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ISO Sheng Jian Bao

I assume we're looking in SGV for this, but anywhere would be fine.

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  1. SJB are a Shanghai specialty. Try them at Shanghai No. 1 Seafood Village in San Gabriel.

    1 Reply
    1. re: J.L.

      IMO Shanghai No 1 has the best version/closest to Yang's Shanghai in the SGV.

    2. They can be found at a lot of places. Are there places you've already tried and didn't like? Might help to narrow it down....

      7 Replies
      1. re: paranoidgarliclover

        Just read about these. I eat a lot of xlb all over SGV, but I've been oblivious to the presence of these.

        1. re: Bob Brooks

          Haven't tried (anything) at Shanghai No. 1, but I like the ones at JTYH (or whatever the sequence of letters is)....

          1. re: Bob Brooks

            If at all possible, definitely go try it at the Mecca for SJB: Yang's in Shanghai.

            1. re: J.L.

              A little far from the SGV, no? ;) And you wonder why people think you're a baller.... ;)

              1. re: paranoidgarliclover

                All I'm sayin' is that it's the reference point for this particular dish. Much like if you're looking for a good Philly cheesesteak in L.A., you should get out to Philadelphia to sample from the source.

        2. Emperor noodle is my favorite. Shanghai no.1 is also good though.

          1 Reply
          1. re: thefatknightrises

            My issues with EN's version is that they're too damn big. They're not meant to be a single bite, like XLB, but 2-3 bites, at most.

          2. Nicest looking, higher quality: Shanghai No. 1
            Flavorful: Kang Kang Food Court/Shau May

            Emperor Noodles also does a good, though somewhat doughier, version.

            4 Replies
            1. re: JThur01

              Agreed.

              Hit up these three and you'll be set.

              The others are a bit too doughy(sp?) for me.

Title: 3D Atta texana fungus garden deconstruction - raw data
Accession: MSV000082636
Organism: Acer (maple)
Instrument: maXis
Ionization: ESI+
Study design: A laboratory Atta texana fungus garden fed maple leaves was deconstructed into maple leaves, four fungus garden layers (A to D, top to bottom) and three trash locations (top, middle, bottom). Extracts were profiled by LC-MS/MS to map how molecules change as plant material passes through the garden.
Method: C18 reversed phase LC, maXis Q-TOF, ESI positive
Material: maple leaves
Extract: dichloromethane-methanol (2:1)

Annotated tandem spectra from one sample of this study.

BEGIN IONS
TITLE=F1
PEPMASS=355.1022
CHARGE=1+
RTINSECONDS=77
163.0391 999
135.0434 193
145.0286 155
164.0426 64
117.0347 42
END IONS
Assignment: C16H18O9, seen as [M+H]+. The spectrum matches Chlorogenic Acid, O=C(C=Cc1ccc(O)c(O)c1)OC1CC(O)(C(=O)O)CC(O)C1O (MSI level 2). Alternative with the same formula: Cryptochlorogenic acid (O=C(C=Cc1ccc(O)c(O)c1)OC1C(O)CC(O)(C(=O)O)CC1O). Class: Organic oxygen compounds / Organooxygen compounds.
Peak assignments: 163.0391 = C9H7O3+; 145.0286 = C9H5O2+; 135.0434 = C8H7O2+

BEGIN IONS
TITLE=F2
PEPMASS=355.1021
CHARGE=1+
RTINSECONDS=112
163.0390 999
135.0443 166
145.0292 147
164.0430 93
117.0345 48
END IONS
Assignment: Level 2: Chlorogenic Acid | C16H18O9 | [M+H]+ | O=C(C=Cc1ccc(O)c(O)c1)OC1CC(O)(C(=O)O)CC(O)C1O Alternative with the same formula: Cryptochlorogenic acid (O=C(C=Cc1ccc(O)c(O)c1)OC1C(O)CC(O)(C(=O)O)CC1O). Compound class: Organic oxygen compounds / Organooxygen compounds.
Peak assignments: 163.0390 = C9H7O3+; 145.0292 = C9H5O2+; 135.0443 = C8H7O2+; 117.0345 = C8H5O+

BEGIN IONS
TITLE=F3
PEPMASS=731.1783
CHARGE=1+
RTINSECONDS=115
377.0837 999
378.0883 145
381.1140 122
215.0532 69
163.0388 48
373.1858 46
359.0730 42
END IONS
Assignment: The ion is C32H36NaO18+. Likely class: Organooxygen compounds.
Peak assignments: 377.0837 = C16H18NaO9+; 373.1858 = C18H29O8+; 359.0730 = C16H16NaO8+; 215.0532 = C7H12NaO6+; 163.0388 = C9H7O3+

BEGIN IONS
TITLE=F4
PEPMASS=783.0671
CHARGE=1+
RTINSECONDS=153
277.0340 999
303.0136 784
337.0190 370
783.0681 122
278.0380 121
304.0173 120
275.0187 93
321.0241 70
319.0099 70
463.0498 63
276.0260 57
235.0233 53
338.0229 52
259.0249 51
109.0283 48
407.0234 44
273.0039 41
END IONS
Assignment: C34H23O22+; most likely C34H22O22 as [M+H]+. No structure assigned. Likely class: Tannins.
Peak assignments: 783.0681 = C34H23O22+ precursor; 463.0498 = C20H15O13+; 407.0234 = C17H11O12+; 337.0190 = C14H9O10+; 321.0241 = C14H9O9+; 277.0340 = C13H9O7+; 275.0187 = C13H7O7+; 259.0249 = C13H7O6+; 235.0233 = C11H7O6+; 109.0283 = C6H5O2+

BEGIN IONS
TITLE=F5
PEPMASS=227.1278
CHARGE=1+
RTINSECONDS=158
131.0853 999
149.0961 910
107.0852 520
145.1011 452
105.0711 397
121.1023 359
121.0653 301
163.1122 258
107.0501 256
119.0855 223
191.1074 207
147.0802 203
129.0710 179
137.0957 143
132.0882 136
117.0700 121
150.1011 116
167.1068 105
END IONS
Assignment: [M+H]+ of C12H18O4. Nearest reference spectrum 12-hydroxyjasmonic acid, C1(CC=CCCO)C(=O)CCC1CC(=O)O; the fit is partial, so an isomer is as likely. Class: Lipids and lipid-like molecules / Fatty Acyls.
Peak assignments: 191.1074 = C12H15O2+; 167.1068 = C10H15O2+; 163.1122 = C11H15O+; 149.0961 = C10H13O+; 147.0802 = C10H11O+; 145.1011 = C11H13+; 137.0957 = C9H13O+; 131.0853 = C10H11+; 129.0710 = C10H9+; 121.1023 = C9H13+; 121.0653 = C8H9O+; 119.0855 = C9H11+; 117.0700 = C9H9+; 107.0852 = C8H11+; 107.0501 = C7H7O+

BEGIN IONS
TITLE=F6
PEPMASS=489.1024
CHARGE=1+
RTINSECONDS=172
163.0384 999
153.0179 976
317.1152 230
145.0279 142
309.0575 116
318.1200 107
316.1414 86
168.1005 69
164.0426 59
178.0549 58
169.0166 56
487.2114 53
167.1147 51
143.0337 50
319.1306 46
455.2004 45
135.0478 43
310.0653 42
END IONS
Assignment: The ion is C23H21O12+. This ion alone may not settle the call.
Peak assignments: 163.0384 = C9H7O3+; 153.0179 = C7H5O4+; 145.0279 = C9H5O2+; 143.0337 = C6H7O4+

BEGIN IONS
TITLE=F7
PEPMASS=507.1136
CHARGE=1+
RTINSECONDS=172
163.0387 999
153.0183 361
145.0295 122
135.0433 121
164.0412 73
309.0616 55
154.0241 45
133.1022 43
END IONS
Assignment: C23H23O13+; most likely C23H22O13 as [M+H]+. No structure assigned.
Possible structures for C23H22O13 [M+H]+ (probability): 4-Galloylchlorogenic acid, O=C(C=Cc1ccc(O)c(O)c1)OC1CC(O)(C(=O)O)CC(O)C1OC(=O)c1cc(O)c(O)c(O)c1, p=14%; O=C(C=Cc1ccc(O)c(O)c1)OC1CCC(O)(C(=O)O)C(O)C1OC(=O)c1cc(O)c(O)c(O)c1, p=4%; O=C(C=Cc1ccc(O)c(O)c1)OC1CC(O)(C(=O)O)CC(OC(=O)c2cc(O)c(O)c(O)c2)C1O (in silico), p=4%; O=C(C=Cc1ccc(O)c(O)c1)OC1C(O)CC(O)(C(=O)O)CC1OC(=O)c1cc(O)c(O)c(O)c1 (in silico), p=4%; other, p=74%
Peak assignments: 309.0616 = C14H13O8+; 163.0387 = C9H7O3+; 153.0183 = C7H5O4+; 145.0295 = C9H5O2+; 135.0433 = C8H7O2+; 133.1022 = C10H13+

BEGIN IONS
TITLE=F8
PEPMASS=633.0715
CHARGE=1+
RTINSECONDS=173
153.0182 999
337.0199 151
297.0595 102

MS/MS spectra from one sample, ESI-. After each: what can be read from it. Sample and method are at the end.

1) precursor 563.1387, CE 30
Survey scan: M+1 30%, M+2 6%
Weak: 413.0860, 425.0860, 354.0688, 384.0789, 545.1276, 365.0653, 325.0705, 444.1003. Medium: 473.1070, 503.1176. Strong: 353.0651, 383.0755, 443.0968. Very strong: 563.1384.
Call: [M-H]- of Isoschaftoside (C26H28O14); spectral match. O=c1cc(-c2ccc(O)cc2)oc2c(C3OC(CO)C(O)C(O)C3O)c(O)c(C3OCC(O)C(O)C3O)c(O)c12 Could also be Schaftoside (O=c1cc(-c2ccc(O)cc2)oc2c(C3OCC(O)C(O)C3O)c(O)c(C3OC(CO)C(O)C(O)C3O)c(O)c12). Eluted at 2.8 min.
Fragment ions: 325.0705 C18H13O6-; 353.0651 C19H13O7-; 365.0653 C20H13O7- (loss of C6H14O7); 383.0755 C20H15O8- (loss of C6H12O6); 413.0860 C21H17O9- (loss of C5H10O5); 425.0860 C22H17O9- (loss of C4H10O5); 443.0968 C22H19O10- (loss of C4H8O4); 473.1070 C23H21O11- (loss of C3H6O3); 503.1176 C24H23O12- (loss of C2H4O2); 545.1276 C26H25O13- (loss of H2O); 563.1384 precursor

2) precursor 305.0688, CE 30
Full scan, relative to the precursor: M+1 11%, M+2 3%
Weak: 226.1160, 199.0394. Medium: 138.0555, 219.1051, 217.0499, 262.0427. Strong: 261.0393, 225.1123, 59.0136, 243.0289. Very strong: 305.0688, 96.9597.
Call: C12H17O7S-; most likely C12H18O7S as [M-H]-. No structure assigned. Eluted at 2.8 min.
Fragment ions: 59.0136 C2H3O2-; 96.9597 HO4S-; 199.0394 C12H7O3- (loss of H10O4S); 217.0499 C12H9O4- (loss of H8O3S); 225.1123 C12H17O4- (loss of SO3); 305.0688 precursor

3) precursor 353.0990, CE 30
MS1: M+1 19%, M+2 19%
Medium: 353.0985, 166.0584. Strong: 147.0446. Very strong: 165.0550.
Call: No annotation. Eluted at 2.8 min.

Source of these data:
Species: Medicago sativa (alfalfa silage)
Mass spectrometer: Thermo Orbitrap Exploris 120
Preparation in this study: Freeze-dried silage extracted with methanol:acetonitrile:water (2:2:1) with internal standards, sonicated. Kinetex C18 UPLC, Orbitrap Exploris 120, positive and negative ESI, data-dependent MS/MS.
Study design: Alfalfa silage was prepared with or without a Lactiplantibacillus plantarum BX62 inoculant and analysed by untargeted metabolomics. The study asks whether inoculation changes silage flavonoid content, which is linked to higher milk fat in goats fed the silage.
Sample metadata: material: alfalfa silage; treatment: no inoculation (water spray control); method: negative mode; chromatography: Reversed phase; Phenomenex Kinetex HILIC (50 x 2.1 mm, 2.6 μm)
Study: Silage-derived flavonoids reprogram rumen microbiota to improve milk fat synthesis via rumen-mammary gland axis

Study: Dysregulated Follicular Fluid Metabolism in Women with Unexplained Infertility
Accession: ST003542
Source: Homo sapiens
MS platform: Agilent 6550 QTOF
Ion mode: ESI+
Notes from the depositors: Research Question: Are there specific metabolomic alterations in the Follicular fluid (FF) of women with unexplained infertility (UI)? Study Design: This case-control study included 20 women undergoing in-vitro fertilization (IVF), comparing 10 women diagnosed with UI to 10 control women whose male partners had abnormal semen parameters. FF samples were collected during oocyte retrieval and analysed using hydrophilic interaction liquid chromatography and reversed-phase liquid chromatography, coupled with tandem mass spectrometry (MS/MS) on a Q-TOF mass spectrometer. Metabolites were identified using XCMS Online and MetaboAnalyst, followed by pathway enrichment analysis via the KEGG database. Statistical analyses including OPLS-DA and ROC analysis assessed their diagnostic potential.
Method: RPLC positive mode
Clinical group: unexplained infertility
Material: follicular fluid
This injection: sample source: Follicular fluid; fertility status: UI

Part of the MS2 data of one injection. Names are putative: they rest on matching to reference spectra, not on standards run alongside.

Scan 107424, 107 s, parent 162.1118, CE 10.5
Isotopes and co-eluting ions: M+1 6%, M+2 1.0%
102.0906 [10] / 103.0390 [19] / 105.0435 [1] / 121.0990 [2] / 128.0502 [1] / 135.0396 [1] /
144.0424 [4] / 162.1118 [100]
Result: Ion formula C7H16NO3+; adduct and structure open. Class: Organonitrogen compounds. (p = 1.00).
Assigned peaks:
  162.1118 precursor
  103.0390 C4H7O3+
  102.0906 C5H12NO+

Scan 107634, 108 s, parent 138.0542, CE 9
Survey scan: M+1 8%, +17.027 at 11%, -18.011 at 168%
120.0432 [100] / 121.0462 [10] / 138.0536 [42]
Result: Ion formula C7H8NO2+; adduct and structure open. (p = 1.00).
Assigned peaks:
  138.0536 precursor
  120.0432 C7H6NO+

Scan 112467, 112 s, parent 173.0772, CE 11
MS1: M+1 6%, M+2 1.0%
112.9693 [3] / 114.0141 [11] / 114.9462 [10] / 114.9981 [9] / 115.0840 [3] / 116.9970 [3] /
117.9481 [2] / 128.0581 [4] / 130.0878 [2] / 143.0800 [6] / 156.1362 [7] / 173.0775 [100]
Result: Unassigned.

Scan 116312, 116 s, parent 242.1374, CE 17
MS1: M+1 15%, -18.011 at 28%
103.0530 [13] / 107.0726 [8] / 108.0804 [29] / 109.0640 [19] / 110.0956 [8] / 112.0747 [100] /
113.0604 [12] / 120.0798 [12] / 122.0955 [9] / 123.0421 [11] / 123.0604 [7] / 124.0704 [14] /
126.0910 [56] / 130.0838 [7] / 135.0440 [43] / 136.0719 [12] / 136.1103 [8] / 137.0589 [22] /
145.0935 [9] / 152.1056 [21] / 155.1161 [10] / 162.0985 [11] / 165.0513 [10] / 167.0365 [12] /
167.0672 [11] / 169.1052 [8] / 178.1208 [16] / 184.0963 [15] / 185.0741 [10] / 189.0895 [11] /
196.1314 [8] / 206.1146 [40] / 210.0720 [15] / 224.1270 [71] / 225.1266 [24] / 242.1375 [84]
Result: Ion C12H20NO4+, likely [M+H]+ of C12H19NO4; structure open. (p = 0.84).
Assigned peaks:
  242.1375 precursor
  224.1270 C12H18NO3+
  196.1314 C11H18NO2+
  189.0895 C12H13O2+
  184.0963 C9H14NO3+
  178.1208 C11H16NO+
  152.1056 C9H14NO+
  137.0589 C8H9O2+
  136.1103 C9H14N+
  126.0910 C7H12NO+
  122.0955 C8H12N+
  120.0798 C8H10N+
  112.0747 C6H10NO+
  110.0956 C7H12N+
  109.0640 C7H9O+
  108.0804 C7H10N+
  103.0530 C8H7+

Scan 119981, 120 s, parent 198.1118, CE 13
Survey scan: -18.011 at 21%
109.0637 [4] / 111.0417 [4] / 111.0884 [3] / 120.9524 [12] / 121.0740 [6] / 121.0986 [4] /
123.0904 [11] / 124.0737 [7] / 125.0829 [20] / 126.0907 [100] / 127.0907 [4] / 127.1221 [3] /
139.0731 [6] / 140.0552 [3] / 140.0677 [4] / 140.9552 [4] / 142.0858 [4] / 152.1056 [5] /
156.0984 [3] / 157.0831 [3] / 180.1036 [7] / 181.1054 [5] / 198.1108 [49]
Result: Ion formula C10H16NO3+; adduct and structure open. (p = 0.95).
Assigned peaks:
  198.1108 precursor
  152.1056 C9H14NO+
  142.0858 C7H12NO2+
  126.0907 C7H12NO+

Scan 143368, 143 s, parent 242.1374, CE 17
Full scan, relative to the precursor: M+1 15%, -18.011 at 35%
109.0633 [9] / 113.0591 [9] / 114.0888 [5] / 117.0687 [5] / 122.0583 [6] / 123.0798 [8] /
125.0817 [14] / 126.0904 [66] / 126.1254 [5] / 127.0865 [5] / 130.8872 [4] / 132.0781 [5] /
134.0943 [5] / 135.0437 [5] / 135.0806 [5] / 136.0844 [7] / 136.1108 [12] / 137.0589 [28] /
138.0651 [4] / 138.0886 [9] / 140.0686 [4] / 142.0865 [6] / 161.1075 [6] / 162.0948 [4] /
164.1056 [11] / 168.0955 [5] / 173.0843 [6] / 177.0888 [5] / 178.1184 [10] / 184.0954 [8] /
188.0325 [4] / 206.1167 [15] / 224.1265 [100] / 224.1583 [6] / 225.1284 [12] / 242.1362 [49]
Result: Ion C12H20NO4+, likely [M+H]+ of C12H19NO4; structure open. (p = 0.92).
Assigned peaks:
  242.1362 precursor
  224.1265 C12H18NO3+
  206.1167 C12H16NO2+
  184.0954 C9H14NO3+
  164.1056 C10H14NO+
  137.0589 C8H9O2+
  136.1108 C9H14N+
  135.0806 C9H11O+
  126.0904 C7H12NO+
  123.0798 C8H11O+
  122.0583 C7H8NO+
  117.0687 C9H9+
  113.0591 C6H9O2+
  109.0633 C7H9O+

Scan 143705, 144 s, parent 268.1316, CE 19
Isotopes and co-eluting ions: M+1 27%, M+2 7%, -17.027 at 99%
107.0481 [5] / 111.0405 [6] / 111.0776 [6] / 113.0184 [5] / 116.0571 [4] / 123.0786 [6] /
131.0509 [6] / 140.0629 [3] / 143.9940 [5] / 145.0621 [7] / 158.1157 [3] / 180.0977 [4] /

1. re: JThur01

                In 2010, I went to the Temple City branch of Kang Kang Food Court and was very disappointed in their sheng jian bao--they were charred black at the bottom. I have not returned since. Have you checked it out, or are you referring to another branch?

                1. re: raytamsgv

                  i don't even know where the temple city branch is located. i can't remember if it was the alhambra or MP location. but they're supposed to be good at either location

                  1. re: barryc

                    The Temple City branch is located on Las Tunas Dr.

              2. the ones i had at dim sum at china red weren't bad. (pic 1)

                the ones were shaped at kang kang food court are shaped a little differently, but they're one of the few things there worth getting.

                the emperor noodle version were way too doughy for my tastes.

                 
                 
                 
                2 Replies
                1. re: barryc

                  for some reason i can't edit my post, but i went back and looked my comments on FB, the emperor noodle version were burnt on the bottom.

                  (for the most part, i did not enjoy most of that meal; the noodles were also very gritty in texture)

                  1. re: barryc

                    I may be misremembering, but I believe Kang Kang's are shaped the same as Yang's Fry Dumplings in Shanghai. They're just not quite as good.

                  2. Tasty Noodle House is best IMHO. Small joint next to the always busy Golden Deli on Las Tunas

                    7 Replies